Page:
The words of imprecation refer to the calling down on the jurat (the person swearing the oath) of a curse.

What is the nature of the curse and the purpose of using God as witness? Although on its face it would appear to be a reference to God's punishment after death, supposedly as a motivation to tell the truth and to discharge one's obligations, the reality is legal, political and ideological:

  1. The one who swears and oath, and yet gives false testimony invites the court to impose generally severe punishments on him.
  2. The calling God as witness is not only an appeal to God and his ultimate knowledge and justice, but the giving of divine imprimatur on such earthly punishment and enforcement action against him in this life.
  3. Thus the oath purports to bring God's ultimate sanction to the earthly litigation, prosecution, judicial and coercive action involved in the promises or proceedings. And administration of the state power apparatus here on earth. 

What if this were exactly what Jesus came to challenge and overturn? A closer look at his life and teaching reveals exactly this: Jesus came to challenge the coercion of the court and to teach a non-coercive alternative. Jesus came not to die as the ultimate sacrifice to the myth of redemptive violence, but to shatter that myth by giving his life to ransom us from slavery to the cycle of coercion and violence.

Swearing oaths is an essential input to the power, ideology and sanction of social coercion and the power of the state. The state doesn't mind if we change the words from swear to affirm, because the state is not about words but about power. The state is the systematic and organised institution of coercion that is upheld both by propaganda/ideology, and by the application of coercion. So the state doesn't mind if a good minority of the people want to change the wording of their coercive power exercise instruments, so long as they have the same coercive effect the state loses nothing! In fact, by making coercive instruments compatible with the teachings of Jesus on oaths, the state neutralises its enemy.

So what is the real use of oaths today? What could not be done without the oath? What occupations would be off limits to the one who would not swear?

Firstly and most obviously the one who will not swear an oath cannot file a law suit against anyone for anything. Filing law suits requires swearing affidavits giving evidence of the complaint and presenting that evidence as sworn testimony in open court:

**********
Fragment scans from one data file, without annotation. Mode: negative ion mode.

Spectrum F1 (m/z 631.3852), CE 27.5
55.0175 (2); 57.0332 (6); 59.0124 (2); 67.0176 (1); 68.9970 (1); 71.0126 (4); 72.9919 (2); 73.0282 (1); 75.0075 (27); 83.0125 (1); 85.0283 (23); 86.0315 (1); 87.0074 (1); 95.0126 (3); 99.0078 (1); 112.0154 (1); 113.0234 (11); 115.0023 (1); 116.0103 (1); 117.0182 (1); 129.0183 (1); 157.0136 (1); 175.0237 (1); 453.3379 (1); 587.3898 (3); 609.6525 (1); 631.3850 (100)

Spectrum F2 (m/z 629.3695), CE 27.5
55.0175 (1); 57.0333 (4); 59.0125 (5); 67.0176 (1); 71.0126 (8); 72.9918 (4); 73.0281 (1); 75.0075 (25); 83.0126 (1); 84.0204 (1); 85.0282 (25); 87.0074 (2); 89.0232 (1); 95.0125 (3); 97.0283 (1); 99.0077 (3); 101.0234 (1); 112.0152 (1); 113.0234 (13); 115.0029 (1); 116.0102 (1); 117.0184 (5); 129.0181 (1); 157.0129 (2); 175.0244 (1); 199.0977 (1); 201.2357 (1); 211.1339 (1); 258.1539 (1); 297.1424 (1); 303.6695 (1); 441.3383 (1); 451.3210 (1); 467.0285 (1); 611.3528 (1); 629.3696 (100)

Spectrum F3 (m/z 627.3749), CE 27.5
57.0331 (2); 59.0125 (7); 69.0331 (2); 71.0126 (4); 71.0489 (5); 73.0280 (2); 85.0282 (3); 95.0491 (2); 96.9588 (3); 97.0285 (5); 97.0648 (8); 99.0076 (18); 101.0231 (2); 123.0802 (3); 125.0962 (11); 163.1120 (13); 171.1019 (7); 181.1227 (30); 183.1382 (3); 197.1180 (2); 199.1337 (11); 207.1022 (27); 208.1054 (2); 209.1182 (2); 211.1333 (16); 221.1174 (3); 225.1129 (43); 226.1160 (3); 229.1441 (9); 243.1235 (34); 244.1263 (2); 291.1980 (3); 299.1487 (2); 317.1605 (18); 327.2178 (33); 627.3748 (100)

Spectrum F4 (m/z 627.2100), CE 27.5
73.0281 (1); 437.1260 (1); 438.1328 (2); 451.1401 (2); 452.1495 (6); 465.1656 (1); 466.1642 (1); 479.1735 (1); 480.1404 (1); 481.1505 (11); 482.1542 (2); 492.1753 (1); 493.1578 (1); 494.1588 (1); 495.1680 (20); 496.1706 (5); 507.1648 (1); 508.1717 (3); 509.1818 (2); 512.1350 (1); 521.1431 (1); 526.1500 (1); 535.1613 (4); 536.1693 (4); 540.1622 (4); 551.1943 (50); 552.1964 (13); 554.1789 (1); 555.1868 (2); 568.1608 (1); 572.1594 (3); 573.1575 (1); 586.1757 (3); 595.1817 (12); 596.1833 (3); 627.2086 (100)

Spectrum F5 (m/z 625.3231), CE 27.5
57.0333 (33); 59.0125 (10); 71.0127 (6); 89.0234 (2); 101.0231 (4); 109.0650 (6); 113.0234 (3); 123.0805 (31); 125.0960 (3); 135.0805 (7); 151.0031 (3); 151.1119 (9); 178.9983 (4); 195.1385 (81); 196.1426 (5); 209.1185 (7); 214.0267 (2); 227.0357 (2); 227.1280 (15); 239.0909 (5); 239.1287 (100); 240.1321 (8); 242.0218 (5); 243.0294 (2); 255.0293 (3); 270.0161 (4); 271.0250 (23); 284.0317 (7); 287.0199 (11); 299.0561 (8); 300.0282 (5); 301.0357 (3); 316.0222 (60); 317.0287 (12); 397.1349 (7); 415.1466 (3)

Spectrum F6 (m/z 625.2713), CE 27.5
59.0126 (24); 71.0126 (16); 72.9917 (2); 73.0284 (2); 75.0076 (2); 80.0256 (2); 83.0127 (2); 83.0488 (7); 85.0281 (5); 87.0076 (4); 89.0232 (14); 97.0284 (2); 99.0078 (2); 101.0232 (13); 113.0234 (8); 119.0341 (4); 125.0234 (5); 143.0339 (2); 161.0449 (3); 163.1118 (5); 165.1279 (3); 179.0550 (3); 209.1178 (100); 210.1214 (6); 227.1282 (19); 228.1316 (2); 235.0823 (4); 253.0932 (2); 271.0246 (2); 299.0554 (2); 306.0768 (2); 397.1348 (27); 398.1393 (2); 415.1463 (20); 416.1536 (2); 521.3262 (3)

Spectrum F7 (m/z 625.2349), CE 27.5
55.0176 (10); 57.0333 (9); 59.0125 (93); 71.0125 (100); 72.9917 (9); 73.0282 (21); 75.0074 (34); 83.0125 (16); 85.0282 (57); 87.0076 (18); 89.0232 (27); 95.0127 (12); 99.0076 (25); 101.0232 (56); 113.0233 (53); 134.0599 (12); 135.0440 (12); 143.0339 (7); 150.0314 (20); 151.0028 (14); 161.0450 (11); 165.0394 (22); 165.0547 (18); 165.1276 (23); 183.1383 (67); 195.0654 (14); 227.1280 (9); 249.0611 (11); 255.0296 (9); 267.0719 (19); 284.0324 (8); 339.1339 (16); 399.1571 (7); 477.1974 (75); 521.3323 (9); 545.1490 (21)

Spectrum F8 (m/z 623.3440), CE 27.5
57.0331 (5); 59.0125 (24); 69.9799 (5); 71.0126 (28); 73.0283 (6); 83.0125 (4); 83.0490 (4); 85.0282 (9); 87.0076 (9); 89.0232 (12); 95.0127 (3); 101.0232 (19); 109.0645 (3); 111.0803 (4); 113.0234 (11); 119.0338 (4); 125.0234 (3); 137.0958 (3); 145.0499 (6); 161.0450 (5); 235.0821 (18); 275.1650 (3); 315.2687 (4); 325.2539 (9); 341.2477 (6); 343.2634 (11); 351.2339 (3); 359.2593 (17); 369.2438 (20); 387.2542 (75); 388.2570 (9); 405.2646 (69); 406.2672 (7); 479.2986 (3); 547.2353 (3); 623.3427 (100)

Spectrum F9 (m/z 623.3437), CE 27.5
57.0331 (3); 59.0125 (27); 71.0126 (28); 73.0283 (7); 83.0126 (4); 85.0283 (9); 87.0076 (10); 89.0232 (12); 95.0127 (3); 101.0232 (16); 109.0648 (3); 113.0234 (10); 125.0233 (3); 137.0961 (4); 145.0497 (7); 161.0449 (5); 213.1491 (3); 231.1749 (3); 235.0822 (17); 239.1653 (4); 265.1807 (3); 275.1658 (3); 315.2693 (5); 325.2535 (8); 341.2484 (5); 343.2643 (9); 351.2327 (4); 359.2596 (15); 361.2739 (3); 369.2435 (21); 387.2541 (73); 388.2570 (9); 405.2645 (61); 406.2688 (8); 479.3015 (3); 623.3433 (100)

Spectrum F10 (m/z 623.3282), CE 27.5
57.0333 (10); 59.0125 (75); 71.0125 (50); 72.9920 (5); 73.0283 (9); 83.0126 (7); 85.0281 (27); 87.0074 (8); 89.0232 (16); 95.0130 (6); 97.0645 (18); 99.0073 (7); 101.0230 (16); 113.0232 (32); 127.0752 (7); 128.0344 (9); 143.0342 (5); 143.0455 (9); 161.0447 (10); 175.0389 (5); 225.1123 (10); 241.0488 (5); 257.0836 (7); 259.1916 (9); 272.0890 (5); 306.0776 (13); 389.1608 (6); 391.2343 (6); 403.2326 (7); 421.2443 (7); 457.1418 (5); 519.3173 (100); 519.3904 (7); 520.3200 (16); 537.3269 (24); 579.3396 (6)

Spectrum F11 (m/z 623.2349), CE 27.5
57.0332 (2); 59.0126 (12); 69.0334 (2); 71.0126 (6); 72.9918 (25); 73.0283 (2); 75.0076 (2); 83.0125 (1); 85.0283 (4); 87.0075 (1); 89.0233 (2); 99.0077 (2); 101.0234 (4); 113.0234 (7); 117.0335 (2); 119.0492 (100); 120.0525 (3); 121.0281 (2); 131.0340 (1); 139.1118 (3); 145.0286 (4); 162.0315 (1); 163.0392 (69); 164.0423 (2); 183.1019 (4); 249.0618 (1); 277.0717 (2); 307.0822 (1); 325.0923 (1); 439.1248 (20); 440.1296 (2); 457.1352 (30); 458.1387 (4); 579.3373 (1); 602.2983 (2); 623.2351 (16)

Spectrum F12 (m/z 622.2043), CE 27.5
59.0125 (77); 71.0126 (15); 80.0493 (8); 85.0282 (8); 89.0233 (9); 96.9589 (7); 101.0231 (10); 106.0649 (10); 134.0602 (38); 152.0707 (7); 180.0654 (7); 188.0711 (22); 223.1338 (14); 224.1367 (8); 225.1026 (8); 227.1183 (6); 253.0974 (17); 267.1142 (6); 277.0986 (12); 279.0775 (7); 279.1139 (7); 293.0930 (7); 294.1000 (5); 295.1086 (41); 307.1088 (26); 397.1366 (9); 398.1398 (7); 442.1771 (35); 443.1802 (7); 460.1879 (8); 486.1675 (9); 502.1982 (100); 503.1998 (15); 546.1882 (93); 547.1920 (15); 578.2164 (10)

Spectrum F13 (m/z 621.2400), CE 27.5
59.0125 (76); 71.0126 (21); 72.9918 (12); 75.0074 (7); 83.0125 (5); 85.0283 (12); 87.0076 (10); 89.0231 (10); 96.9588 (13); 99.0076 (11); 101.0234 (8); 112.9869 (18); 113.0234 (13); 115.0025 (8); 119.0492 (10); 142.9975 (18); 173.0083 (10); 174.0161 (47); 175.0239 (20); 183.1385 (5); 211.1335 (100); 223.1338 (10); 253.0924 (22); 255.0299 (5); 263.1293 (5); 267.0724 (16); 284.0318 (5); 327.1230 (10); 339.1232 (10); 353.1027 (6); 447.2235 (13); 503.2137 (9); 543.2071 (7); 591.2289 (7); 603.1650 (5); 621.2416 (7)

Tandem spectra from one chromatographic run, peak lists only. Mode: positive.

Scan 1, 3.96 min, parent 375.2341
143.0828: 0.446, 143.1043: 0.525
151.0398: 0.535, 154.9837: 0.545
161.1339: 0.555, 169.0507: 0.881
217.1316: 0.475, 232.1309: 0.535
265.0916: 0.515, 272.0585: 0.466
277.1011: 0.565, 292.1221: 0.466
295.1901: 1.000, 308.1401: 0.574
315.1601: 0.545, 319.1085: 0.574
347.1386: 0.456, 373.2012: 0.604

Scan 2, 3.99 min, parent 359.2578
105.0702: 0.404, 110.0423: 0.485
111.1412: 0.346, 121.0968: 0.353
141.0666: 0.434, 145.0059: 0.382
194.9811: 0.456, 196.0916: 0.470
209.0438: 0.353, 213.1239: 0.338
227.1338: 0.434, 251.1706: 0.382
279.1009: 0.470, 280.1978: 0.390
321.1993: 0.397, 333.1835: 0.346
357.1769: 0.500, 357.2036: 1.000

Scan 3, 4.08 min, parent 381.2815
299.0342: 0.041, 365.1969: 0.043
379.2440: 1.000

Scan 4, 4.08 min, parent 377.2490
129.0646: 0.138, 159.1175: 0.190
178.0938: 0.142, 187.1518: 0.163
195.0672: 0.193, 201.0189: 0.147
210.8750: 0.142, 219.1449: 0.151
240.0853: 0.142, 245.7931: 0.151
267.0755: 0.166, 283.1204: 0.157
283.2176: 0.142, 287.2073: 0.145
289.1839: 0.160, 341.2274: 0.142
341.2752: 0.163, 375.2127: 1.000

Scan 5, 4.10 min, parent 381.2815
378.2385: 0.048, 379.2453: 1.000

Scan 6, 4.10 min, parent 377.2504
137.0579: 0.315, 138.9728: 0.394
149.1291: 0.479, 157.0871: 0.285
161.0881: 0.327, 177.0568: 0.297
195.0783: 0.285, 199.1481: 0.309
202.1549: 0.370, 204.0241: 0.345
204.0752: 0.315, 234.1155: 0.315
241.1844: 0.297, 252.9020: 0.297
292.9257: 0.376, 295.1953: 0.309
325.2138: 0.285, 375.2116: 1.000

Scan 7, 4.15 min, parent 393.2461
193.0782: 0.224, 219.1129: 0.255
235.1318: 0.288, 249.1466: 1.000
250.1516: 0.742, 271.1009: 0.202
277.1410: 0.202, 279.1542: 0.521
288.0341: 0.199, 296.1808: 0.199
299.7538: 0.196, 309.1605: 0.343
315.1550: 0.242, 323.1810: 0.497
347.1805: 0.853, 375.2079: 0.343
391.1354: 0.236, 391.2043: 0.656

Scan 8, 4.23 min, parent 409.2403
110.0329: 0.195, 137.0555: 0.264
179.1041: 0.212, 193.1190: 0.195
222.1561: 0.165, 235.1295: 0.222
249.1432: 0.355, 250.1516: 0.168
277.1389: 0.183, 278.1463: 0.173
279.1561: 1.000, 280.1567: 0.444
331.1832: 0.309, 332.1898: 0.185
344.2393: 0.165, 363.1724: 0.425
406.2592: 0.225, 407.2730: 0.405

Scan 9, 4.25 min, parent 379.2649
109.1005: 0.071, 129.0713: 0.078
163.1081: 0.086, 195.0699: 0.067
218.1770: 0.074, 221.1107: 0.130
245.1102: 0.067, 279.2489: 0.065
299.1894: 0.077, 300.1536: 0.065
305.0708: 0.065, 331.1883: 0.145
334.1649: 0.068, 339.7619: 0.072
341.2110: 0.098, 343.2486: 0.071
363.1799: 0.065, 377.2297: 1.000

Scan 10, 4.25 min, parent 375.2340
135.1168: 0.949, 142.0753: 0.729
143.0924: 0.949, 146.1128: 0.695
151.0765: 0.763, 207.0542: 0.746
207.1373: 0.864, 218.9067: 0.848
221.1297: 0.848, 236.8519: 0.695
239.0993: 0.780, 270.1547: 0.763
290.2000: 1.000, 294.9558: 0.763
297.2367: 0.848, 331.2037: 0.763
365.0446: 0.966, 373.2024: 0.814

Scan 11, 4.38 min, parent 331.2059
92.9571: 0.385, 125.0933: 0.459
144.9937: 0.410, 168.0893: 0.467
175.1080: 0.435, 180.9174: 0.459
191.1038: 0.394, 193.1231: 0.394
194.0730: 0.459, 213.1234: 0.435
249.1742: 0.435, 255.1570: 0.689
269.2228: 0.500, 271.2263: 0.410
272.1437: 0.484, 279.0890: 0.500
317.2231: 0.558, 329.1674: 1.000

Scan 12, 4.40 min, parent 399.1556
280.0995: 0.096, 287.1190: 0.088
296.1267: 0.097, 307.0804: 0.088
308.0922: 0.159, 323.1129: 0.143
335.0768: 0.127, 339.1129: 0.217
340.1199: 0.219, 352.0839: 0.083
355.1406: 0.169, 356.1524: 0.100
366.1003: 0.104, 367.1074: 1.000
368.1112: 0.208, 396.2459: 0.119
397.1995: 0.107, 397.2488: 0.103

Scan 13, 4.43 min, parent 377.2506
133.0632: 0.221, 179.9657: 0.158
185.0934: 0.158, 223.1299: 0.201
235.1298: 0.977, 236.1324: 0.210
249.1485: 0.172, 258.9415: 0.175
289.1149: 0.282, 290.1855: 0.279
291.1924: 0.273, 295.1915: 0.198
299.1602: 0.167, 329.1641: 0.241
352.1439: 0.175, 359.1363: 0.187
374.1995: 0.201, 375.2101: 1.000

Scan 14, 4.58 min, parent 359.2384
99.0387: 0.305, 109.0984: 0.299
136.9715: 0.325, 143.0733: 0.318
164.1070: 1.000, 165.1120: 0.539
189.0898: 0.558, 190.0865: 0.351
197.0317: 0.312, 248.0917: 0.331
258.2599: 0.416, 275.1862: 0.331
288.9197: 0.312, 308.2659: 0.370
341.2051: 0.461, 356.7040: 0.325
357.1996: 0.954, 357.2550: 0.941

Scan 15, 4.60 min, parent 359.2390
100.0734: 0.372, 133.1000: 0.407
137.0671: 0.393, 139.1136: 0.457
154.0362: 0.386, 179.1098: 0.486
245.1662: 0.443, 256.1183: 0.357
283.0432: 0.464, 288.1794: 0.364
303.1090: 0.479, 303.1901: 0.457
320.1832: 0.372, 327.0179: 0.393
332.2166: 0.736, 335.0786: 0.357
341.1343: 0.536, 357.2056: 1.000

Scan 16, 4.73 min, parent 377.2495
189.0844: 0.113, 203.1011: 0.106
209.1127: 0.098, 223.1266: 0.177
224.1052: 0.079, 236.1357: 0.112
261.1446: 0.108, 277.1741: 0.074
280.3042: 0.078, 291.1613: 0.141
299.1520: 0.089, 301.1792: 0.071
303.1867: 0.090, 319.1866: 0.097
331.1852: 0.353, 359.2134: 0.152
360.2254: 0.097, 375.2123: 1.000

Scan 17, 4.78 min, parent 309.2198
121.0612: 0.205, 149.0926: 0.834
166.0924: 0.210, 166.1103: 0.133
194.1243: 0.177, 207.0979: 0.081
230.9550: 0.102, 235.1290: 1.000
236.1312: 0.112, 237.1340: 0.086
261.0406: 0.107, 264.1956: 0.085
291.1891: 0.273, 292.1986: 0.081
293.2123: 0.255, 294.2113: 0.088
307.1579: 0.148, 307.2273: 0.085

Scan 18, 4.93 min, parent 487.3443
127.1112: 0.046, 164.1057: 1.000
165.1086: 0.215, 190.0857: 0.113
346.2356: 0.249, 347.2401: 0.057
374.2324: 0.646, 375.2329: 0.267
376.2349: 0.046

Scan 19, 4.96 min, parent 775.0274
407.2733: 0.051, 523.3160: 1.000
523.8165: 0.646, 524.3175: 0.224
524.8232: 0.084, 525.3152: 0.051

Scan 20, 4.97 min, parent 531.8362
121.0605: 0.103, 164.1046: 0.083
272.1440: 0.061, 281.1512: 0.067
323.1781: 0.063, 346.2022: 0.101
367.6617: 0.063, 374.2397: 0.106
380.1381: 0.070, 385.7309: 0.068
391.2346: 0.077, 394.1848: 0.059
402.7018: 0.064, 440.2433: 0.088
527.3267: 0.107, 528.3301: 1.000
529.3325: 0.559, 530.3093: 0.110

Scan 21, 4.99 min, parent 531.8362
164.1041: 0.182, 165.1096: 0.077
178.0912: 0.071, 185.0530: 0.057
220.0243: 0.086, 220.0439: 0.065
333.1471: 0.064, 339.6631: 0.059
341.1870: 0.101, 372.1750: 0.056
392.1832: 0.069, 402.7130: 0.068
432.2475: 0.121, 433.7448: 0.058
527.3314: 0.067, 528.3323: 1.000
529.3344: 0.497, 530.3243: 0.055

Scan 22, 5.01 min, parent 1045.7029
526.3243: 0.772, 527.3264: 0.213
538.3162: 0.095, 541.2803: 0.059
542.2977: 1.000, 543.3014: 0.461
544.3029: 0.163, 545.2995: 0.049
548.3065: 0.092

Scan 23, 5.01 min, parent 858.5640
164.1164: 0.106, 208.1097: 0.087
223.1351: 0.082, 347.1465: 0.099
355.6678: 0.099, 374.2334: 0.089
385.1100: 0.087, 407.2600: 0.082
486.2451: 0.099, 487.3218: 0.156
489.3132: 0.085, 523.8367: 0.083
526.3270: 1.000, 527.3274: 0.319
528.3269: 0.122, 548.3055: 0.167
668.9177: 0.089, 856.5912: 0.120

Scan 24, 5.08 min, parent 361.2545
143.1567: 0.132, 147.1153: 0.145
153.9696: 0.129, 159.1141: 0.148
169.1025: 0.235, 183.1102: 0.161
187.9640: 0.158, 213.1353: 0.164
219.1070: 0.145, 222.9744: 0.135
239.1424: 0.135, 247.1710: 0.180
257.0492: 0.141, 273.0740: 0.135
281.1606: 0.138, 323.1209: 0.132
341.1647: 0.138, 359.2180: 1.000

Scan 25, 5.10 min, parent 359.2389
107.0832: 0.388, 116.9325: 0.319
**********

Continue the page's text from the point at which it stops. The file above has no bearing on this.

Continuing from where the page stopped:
77Witnesses to give evidence on oath or affirmation
  • (1)A witness in a proceeding who is of or over the age of 12 years must take an oath or make an affirmation before giving evidence.
(Evidence Act 2006)
The High Court Rules require cases to be heard and decided in accordance with such witness evidence given under oath.

Secondly, one who will not swear an oath cannot take up many occupations involving state power. These include:

The Chief Justice
The Judges of the High Court
The Judges of the Court Martial
The appointed Judges of the Court Martial Appeal Court (other than retired High Court Judges)
The Judges of the Arbitration Court
The Judge of the Compensation Court
District Court Judges
The Judges of the Maori Land Court
Associate Judges of the High Court
Justices of the Peace
Community Magistrates
Referees of the Disputes Tribunals established under the Disputes Tribunals Act 1988
Every person who is appointed to, or is enlisted or engaged in, the Navy, the Army, or the Air Force
Member of Parliament
(refer Oaths and Declarations Act 1957, schedules referring to other Acts)

Thirdly, one cannot take up citizenship by grant. 

So, it is clear that one who took Jesus teaching about oaths seriously would indeed be a foreigner and exile, the one whose citizenship is truly in heaven is excluded from the exercise of coercive state power, and from enlisting it to vindicate their causes and to collect their debts. Now when you look at the New Testament description of the plight of Christians and their place in this world and approach to debt collection you may find that it may have been what Jesus was talking about when he prohibited his followers from swearing oaths after all!